Ancient Prayers are True to Life

Ancient Prayers are True to Life


And grant rest, O Master, to our souls and bodies as we sleep; preserve us from the gloomy slumber of sin and from the dark passions of the night. Calm the impulses of carnal desires, quench the fiery darts of the evil one which are craftily directed against us. Still the rebellions of the flesh, and put far from us all anxiety and worldly cares. Grant us, O God, a watchful mind, pure thoughts, a sober heart and a quiet rest free from every vision of the devil. Raise us up again at the hour of prayer, strengthened in Your precepts and holding within us steadfastly the thought of Your commandments. Grant that we may sing praises to You through the night and that we may hymn, bless and glorify Your all-honorable and majestic Name, of the Father and of the Son and of the Holy Spirit, now and ever and unto ages of ages. Amen.

Many times, all of us either repeat ancient prayers without thinking of what they are saying, or we go to the other extreme and just sigh whenever we see an ancient prayer and do not say it. Few of us ever stop and really read them to see what they are saying to us. But, look at the prayer above. It is a quite realistic prayer, and one that takes into account what happens when we sleep. So, take a moment and read the prayer above again. It is part of daily Compline, so it is a prayer that is prayed daily across the Orthodox world.

Notice that the prayer acknowledges the reality of night slumbers. All of us have had nightmares. All of us have had dreams that leave us gasping when we wake up. They may leave us gasping in fear. But, they may also leave us gasping in guilt. How could we ever imagine the things that we dreamed? What type of people are we that we have dreamed those dreams? Obviously not all dreams are negative dreams. But, all of us know that negative dreams are part of the current human reality. The prayer above covers any of several type of dreams that we might have. What impressed me was the honesty about what types of dreams people have at night.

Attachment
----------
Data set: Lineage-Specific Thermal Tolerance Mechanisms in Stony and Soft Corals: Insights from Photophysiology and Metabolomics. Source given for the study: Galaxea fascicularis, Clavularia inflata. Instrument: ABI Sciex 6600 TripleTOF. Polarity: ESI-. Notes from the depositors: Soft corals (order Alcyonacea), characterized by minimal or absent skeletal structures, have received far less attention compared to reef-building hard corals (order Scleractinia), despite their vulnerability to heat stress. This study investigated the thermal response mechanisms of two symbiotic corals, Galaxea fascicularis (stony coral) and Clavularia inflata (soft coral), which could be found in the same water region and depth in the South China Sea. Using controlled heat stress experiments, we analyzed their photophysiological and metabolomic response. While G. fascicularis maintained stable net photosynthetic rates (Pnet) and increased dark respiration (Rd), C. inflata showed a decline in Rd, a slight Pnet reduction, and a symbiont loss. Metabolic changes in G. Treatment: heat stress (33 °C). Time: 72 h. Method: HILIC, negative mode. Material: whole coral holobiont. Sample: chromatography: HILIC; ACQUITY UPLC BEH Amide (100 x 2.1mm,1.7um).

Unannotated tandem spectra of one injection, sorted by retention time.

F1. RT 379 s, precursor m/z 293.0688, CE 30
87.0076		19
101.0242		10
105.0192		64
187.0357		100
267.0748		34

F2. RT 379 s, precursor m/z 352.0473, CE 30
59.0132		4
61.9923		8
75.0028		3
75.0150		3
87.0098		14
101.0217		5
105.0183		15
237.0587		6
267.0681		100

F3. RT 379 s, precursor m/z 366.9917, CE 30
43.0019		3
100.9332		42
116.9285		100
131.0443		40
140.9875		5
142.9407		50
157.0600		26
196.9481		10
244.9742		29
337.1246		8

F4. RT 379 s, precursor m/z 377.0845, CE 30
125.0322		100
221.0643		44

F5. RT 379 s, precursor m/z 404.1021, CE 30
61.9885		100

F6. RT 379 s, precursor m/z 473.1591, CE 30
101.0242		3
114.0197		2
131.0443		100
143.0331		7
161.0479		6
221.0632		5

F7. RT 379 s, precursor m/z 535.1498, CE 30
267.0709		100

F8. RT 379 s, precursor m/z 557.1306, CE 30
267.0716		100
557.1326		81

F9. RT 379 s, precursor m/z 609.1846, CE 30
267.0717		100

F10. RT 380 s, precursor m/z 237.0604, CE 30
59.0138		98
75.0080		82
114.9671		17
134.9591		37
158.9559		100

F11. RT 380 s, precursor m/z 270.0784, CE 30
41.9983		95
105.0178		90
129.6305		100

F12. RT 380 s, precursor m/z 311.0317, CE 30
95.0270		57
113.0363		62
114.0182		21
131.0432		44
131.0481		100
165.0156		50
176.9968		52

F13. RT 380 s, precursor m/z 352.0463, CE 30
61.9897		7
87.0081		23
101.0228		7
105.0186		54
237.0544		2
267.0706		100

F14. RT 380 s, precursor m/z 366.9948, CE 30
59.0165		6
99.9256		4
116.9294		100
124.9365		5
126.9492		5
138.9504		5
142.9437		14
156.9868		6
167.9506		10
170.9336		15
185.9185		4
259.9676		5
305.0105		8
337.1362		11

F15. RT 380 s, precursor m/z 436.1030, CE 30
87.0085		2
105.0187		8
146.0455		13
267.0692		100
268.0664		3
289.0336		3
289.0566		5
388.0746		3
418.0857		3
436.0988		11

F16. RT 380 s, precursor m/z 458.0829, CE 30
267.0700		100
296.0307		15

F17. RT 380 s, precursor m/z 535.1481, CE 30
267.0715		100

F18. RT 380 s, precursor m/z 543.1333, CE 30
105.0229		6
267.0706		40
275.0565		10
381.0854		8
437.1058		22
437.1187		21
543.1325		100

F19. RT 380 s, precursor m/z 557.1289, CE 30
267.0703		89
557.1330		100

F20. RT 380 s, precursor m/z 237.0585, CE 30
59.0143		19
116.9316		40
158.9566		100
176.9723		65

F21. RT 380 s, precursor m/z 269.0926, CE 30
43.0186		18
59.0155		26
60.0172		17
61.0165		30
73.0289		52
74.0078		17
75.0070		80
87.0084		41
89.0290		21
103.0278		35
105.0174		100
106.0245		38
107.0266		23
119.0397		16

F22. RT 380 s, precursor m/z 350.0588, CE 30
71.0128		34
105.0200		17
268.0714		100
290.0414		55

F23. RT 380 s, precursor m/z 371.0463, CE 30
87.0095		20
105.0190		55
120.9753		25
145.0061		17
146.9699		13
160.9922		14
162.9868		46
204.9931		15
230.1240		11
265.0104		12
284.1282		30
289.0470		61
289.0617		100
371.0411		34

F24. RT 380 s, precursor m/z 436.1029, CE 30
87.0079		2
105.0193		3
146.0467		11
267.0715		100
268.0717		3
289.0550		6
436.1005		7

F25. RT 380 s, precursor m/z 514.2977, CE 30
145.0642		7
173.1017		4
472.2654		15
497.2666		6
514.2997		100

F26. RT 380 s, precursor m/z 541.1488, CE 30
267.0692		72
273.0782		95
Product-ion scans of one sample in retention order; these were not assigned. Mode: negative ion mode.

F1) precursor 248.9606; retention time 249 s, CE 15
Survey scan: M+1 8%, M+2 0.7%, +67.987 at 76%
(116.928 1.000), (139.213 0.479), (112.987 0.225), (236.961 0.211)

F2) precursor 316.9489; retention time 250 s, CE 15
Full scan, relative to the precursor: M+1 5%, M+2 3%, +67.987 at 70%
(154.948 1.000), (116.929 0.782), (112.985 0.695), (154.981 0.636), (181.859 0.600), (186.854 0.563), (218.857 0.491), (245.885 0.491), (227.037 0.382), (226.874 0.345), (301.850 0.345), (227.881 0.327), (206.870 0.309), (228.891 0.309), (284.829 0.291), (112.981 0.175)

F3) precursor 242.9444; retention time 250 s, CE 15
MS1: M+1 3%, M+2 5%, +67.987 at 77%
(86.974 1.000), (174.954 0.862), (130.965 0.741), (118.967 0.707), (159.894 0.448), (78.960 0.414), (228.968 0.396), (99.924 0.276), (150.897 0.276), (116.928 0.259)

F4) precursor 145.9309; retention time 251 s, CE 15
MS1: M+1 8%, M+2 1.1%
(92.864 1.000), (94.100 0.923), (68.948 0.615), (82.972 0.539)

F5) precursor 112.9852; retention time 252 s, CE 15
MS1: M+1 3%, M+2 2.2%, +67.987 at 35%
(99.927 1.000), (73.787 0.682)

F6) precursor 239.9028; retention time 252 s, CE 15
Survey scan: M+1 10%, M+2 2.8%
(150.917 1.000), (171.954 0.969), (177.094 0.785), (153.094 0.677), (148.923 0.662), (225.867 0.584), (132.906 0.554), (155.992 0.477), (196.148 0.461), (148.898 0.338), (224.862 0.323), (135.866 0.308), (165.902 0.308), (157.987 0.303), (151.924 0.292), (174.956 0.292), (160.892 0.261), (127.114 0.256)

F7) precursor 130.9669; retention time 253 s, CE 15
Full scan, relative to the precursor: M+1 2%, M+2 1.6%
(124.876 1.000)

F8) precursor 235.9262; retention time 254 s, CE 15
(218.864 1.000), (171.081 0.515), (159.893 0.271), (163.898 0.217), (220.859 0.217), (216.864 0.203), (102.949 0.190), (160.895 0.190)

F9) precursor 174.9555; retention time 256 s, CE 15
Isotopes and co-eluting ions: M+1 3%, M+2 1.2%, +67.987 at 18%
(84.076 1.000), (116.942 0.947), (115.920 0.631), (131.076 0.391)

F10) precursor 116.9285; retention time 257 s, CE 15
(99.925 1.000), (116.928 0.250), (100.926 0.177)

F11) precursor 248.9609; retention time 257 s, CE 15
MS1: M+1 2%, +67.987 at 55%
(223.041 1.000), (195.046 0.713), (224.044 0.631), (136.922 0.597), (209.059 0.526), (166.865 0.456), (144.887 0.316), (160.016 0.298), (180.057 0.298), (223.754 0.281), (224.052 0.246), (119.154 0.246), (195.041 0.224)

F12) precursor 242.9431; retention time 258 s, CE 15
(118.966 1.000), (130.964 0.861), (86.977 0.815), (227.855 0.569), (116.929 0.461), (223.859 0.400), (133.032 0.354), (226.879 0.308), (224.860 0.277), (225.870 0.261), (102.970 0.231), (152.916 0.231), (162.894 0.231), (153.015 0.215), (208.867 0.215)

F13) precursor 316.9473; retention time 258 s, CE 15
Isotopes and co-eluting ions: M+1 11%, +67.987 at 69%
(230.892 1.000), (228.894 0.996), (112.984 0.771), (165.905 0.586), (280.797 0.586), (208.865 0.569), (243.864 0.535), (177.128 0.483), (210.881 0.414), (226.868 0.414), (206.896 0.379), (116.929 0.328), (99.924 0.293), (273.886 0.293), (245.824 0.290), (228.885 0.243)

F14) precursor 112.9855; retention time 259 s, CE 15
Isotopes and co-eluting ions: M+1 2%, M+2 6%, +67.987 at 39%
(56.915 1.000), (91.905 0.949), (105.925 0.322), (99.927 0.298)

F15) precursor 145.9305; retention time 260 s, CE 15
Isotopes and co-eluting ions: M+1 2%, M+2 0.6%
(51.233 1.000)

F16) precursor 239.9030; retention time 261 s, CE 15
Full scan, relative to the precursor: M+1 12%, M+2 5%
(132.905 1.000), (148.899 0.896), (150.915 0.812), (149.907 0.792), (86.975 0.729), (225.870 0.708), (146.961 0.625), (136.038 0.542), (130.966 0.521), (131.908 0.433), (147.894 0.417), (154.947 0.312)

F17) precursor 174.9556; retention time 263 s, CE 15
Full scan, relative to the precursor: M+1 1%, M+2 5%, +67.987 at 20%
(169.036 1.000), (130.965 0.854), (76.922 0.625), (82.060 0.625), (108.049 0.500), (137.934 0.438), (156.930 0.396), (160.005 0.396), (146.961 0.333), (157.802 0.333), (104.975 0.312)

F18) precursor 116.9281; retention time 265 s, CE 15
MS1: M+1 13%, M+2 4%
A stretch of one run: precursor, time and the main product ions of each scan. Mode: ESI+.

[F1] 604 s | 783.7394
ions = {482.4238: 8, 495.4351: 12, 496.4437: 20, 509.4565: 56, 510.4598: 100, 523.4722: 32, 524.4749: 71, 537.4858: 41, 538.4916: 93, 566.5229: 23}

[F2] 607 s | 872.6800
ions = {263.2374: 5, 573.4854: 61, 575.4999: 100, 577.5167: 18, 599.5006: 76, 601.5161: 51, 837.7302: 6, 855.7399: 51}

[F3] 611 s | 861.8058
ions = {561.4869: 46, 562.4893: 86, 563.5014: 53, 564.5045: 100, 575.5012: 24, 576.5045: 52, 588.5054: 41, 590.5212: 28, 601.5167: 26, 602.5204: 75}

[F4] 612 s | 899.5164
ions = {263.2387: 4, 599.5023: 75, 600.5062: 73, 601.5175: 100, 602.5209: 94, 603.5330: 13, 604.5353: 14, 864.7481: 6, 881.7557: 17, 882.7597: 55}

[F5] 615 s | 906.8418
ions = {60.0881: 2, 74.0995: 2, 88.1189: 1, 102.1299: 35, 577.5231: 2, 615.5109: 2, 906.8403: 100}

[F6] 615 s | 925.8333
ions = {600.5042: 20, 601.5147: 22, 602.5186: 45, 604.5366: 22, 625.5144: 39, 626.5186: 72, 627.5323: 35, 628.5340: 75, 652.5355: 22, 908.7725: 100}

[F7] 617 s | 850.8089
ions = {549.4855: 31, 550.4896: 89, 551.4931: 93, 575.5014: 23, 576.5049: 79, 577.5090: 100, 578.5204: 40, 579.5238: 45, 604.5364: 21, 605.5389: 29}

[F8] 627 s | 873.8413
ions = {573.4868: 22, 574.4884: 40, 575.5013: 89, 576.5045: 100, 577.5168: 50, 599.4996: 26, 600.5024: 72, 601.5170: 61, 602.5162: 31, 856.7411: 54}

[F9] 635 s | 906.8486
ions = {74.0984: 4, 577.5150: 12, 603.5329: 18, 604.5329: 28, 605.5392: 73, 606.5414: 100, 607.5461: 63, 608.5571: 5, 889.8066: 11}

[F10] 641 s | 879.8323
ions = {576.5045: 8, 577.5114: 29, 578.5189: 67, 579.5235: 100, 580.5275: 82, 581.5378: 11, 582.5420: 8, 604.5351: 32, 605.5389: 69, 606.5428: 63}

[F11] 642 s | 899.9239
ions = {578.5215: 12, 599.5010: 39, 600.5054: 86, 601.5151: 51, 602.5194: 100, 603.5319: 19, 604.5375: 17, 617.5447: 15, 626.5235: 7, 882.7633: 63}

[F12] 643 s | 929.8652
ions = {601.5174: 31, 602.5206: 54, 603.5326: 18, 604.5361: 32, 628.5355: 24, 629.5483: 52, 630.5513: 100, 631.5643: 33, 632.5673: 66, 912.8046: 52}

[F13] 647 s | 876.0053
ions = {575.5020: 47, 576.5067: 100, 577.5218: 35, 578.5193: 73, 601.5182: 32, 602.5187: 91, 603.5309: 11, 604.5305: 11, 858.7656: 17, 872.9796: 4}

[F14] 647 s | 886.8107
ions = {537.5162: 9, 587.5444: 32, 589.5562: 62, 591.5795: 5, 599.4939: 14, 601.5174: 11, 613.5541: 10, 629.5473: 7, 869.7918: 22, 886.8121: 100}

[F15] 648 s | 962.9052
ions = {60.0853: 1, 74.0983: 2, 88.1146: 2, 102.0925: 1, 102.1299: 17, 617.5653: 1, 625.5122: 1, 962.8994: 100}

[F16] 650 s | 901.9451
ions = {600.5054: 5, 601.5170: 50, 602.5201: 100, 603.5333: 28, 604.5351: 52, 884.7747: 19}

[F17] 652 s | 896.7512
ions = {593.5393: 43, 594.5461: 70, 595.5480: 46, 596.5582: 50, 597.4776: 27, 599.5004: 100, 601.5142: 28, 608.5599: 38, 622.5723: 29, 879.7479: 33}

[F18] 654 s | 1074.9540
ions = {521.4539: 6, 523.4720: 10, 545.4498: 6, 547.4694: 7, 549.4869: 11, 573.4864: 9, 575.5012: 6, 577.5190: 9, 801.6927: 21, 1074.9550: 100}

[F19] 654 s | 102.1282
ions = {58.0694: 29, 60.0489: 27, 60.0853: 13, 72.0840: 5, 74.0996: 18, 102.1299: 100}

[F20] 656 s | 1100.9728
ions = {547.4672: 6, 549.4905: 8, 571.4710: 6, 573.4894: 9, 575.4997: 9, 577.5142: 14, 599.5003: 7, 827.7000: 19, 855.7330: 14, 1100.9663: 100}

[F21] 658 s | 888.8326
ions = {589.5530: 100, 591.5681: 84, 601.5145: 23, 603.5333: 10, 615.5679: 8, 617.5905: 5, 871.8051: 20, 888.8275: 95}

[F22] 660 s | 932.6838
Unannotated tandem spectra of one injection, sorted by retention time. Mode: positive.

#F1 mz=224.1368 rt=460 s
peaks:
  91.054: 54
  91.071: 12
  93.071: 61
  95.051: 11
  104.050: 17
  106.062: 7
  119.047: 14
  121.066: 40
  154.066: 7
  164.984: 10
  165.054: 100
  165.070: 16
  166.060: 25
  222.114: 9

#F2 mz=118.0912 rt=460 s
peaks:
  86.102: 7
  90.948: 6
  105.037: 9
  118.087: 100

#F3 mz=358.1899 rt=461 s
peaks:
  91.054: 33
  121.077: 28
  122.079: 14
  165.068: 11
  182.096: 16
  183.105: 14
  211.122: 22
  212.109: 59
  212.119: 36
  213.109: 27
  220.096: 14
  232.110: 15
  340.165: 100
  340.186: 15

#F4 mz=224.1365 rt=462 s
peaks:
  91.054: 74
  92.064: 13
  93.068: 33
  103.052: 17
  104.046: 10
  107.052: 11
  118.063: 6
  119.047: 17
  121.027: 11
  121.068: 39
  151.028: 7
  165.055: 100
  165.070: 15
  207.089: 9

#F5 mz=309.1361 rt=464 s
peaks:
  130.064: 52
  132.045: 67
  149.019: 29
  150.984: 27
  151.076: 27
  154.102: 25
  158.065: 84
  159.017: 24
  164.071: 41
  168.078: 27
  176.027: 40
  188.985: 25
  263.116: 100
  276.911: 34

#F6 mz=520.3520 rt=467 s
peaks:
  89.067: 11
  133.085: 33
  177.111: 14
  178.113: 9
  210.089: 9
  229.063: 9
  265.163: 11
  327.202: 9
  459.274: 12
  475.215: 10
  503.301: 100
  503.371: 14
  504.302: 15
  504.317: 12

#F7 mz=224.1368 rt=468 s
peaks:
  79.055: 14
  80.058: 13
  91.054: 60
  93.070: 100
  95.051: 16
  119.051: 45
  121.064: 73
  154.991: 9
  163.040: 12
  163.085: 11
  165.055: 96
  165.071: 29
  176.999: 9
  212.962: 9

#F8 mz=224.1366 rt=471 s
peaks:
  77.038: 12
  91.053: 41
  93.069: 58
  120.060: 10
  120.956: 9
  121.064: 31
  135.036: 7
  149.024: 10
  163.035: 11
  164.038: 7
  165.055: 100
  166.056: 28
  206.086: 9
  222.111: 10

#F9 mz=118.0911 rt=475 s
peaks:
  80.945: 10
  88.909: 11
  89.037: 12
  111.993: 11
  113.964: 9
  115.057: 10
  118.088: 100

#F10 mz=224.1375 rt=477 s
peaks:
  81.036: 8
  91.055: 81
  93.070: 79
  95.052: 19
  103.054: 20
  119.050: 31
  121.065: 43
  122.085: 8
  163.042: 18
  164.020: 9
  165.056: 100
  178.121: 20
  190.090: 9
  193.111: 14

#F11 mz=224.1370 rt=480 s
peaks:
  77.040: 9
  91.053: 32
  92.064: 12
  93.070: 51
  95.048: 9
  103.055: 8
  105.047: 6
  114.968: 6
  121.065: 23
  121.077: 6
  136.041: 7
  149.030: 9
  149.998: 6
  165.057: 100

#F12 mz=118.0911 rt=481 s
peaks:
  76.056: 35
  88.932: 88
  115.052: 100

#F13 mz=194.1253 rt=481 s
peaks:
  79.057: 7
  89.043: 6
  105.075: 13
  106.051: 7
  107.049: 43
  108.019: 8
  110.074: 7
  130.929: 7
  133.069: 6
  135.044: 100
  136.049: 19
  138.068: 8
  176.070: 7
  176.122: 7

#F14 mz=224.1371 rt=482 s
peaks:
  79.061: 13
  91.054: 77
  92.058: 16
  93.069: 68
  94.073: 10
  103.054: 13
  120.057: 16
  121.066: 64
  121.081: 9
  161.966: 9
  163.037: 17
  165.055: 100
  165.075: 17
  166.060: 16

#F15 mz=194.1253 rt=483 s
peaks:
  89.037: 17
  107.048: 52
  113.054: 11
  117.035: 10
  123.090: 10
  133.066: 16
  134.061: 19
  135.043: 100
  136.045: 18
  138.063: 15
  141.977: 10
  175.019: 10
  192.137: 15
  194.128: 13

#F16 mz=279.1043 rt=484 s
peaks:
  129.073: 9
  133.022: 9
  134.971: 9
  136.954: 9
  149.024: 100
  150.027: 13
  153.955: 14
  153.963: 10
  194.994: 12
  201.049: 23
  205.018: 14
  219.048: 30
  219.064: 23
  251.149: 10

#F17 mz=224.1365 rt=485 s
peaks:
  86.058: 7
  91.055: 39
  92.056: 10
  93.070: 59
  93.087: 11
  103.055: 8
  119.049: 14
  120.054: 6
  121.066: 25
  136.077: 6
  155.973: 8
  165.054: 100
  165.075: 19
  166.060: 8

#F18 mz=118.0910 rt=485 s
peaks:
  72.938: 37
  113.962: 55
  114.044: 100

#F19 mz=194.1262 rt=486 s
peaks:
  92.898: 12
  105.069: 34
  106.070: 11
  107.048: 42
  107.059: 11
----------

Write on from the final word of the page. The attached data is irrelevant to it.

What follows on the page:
But, more than that, all of us have had the experience of going to sleep while we are stressed and worried about some event in our life. That often leads to some very odd dreams. “Put far from us all anxiety and worldly cares,” says the prayer. “Grant us . . . a quiet rest,” we pray. Let our rest be truly rest. I find it interesting that the prayer assumes that we are going to dream. Modern understanding says that all of us dream every night. We may not remember that we have dreamed, but we have indeed dreamed. And that is what the prayer assumes. And so the prayer goes on to ask that our dreams may be restful dreams, dreams of singing praises to God throughout the night, dreams that exalt us and raise us up to the throne of God.

Dreaming has been found to be a necessary part of our achieving rest. This prayer assumes that we will dream and simply asks that our dreams be dreams that glorify God. It asks that as we dream, we dream in such a way that we awake rested and ready to undertake the tasks of the next day. More than that, it asks God to keep Satan from interfering in our dreams and asks that God intervene so that even our “natural” dreams not veer into areas that will cause us to wake up tired and not ready to face the next day.